The love that dare not speak its name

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The love that dare not speak its name is a phrase from the last line of the poem "Two Loves" by Lord Alfred Douglas, written in September 1892 and published in the Oxford magazine The Chameleon in December 1894. It was mentioned at Oscar Wilde's gross indecency trial and is usually interpreted as a euphemism for homosexuality (although Wilde denied that it was).[1]

In Wilde's definition, "the love that dare not speak its name" was:

... such a great affection of an elder for a younger man ... such as Plato made the very basis of his philosophy ... It is that deep, spiritual affection that is as pure as it is perfect ... There is nothing unnatural about it, it is intellectual, and it repeatedly exists between an elder and a younger man, when the elder man has intellect, and the younger man has all the joy, hope and glamour of life before him.[2][3]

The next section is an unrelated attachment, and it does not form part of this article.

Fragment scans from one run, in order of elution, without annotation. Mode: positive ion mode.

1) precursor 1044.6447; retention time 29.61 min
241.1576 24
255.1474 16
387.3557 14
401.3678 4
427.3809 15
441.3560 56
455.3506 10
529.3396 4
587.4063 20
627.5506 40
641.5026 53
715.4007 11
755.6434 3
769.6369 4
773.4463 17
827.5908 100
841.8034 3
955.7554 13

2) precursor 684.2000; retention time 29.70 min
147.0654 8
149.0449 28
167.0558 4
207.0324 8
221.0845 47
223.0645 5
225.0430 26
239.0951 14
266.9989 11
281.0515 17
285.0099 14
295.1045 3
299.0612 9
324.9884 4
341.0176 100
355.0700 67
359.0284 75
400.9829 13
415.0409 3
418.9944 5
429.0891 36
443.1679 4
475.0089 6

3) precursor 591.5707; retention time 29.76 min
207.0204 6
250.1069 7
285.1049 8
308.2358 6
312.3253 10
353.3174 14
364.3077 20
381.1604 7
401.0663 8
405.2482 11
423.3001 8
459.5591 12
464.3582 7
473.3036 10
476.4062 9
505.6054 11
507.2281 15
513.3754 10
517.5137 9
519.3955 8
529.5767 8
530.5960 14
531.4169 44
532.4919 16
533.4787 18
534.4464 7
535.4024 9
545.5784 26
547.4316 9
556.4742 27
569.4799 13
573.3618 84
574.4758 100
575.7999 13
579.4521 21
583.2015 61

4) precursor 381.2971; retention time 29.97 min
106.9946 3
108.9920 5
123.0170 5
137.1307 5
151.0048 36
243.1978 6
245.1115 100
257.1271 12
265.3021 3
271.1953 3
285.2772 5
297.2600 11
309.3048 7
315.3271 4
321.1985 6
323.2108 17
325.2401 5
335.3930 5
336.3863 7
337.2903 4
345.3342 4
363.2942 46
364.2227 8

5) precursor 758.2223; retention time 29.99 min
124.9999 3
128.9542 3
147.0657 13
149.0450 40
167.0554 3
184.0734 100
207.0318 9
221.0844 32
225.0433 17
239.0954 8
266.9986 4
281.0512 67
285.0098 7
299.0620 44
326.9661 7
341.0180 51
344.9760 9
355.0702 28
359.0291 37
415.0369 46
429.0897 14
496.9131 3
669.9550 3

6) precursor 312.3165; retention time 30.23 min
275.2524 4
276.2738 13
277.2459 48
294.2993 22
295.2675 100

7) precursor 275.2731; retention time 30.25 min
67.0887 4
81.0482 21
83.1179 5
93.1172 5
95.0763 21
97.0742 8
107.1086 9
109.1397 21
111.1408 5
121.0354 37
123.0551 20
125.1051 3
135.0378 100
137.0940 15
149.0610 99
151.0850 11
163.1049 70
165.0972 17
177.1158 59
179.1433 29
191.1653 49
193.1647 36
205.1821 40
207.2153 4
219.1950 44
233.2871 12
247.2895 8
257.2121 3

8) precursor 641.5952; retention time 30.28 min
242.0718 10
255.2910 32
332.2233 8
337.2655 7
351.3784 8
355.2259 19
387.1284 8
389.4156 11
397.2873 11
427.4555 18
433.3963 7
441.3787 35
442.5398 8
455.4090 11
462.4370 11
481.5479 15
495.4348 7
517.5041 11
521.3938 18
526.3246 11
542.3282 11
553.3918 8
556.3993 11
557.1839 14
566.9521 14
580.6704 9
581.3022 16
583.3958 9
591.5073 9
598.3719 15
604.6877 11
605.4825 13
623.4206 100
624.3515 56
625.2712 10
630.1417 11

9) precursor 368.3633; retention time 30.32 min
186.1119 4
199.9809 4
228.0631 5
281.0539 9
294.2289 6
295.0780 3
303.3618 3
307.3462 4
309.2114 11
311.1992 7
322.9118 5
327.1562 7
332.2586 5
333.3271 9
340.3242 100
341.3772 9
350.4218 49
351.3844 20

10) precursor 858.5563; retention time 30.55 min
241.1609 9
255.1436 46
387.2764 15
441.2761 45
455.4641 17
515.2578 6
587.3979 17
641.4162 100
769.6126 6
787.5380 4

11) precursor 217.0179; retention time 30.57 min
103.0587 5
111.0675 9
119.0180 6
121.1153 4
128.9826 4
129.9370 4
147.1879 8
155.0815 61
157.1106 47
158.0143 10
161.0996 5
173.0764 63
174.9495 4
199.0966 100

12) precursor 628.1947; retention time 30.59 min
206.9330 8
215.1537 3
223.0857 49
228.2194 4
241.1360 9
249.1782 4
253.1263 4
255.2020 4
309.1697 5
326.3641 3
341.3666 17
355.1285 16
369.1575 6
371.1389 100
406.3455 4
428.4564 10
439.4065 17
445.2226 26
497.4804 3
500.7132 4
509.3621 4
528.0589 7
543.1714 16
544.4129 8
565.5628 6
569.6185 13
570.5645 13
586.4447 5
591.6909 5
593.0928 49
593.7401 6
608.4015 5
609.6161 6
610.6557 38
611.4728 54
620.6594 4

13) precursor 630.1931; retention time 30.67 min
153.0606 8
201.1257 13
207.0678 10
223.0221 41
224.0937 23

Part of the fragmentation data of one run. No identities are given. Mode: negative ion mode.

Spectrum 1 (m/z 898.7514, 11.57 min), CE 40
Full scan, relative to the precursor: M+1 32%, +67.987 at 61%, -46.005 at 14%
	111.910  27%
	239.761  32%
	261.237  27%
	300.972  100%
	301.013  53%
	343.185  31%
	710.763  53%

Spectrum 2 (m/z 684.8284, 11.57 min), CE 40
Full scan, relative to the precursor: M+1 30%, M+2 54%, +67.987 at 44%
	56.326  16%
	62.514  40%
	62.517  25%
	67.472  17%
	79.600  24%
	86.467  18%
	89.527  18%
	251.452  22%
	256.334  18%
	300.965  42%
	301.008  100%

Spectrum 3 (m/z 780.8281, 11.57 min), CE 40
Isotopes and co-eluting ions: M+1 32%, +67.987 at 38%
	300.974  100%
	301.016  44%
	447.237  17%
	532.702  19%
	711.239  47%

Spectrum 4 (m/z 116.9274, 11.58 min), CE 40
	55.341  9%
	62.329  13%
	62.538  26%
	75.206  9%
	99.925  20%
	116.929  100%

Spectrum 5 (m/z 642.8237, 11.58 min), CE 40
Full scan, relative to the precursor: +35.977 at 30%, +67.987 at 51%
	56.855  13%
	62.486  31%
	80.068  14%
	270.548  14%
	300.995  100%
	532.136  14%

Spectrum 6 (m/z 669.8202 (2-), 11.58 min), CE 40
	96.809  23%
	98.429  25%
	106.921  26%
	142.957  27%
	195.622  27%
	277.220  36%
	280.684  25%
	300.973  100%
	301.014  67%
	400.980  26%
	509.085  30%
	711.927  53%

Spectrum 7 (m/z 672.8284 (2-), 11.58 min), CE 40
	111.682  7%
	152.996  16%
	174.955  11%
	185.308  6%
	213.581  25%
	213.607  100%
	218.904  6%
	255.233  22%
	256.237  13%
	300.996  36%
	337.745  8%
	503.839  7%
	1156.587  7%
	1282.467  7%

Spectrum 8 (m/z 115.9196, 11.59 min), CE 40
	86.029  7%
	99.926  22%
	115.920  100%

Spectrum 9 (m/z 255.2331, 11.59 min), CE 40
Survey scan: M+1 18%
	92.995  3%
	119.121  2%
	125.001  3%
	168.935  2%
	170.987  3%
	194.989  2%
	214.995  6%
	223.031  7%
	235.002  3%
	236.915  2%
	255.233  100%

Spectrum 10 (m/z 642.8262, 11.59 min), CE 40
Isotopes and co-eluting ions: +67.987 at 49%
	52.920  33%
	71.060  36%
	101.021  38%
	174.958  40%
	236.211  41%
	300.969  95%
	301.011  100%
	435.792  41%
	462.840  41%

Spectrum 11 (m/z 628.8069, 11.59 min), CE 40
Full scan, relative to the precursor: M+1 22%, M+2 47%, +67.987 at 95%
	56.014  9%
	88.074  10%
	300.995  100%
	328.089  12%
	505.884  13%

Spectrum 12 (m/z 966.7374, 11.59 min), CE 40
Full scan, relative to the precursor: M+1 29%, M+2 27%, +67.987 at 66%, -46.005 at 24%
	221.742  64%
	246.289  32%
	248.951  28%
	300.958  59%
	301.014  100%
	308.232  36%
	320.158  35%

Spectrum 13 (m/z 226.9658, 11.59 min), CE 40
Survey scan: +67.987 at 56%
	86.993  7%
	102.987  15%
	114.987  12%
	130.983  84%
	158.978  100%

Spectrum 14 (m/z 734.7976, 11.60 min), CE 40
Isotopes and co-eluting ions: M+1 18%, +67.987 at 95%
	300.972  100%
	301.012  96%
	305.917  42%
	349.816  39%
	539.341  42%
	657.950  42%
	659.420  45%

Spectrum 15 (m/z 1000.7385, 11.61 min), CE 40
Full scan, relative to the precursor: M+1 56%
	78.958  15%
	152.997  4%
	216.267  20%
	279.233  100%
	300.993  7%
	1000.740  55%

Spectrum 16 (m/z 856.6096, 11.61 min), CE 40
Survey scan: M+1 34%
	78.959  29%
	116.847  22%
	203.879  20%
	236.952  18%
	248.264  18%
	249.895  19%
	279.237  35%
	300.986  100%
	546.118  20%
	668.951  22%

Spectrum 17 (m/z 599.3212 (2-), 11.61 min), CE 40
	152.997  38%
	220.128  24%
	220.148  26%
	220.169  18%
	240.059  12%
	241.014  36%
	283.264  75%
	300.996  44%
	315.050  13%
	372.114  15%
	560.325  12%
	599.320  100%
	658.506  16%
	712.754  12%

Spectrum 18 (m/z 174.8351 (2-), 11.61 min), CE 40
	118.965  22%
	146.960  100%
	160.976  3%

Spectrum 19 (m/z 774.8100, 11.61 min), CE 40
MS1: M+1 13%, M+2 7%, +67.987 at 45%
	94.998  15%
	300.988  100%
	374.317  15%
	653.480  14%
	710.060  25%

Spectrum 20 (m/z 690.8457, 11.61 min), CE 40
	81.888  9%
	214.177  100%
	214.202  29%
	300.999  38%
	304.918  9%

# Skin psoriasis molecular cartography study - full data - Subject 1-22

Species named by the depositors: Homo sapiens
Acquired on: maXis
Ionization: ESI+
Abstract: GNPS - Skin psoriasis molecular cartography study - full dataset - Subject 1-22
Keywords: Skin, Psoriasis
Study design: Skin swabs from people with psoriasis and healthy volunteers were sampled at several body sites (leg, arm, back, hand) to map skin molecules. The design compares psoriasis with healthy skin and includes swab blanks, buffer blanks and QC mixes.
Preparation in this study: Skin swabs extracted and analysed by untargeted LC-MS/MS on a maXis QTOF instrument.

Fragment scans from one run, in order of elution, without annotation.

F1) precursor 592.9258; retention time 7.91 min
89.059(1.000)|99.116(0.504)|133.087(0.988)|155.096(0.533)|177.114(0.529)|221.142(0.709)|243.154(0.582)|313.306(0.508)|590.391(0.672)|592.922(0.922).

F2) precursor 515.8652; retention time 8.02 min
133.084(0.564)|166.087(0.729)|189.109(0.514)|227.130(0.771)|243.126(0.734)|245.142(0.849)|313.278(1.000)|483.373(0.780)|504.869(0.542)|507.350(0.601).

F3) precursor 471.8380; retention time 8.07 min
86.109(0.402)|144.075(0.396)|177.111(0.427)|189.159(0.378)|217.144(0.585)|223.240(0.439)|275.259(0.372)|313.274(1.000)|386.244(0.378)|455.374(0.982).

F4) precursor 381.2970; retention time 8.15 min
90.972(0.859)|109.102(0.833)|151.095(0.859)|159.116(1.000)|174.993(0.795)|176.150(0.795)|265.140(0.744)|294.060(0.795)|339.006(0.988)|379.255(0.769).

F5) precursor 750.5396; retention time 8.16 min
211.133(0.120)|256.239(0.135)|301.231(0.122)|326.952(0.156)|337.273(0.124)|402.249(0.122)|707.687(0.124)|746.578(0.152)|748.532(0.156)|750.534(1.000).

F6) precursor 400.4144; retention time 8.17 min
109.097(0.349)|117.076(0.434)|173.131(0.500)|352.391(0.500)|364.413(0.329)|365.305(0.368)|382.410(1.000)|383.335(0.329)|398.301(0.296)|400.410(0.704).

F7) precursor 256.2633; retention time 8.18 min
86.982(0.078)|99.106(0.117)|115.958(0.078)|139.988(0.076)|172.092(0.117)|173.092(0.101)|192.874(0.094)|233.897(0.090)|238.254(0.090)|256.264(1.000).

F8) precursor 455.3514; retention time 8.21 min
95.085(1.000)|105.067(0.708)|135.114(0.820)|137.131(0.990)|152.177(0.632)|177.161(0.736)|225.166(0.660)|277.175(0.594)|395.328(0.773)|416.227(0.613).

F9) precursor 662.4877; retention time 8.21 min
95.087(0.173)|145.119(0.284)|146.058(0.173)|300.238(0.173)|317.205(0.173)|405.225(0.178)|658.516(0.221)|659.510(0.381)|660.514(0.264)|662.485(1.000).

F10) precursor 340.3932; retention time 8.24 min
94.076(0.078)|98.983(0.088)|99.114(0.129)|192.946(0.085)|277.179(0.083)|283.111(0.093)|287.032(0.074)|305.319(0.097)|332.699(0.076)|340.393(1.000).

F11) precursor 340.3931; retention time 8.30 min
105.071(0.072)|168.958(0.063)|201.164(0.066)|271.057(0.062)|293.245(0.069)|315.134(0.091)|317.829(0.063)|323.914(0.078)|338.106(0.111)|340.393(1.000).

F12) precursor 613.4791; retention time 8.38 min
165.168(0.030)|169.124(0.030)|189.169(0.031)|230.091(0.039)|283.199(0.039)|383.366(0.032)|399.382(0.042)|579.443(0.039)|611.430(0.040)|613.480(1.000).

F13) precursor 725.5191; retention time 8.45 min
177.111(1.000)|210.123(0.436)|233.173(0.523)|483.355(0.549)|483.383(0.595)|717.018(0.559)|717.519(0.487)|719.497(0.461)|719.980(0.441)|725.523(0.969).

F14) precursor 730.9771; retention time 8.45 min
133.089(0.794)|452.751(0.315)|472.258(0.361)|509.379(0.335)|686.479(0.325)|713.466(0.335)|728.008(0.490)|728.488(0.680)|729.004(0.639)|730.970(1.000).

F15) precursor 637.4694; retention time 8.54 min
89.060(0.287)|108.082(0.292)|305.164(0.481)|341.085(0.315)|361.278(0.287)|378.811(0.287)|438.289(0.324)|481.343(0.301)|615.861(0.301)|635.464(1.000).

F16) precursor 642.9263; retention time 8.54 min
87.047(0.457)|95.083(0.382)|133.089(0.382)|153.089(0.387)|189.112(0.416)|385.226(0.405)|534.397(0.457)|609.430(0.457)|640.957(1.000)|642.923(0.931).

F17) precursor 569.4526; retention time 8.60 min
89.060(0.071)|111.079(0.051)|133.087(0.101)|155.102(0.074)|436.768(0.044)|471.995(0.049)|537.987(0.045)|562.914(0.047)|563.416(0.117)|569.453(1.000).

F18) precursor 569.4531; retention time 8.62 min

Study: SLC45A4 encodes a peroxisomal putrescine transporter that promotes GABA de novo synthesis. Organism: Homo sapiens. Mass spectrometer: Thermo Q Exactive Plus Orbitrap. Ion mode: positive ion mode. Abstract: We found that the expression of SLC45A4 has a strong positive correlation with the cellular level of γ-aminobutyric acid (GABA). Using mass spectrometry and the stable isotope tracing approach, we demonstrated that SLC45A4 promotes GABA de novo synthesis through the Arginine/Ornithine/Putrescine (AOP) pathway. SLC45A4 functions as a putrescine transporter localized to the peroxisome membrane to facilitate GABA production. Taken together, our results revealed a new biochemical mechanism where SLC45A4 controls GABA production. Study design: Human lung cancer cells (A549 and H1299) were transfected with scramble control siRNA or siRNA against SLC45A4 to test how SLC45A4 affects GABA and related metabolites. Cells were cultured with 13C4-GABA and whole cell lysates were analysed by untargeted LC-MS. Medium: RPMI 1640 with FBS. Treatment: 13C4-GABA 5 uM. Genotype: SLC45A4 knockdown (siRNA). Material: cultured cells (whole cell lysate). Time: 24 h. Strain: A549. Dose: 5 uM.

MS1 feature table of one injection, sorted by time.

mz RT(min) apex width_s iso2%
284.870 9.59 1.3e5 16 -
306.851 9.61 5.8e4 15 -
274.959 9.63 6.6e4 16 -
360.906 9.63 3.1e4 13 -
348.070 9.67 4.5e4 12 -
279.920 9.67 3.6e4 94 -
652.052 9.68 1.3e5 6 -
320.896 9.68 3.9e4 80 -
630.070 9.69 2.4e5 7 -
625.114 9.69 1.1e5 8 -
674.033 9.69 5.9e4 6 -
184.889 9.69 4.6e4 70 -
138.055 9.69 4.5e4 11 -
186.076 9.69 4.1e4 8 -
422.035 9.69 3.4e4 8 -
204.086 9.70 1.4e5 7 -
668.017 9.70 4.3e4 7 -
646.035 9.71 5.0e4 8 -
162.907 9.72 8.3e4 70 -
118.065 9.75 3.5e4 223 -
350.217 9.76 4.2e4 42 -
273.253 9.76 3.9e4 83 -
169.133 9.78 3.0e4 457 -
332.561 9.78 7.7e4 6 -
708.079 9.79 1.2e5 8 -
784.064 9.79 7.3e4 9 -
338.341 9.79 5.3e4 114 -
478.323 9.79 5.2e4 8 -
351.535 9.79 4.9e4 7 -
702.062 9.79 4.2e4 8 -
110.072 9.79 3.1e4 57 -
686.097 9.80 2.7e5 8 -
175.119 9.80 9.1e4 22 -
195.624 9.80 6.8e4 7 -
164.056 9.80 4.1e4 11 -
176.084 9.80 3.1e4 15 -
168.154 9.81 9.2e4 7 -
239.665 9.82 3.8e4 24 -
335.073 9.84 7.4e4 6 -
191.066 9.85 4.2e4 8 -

See also[edit]

References[edit]

  1. ^ "The love that dare not speak its name". phrases.org.uk. Retrieved 1 February 2015.
  2. ^ "Testimony of Oscar Wilde". law2.umkc.edu. Retrieved 1 February 2015.
  3. ^ See also Ellmann (1988:435)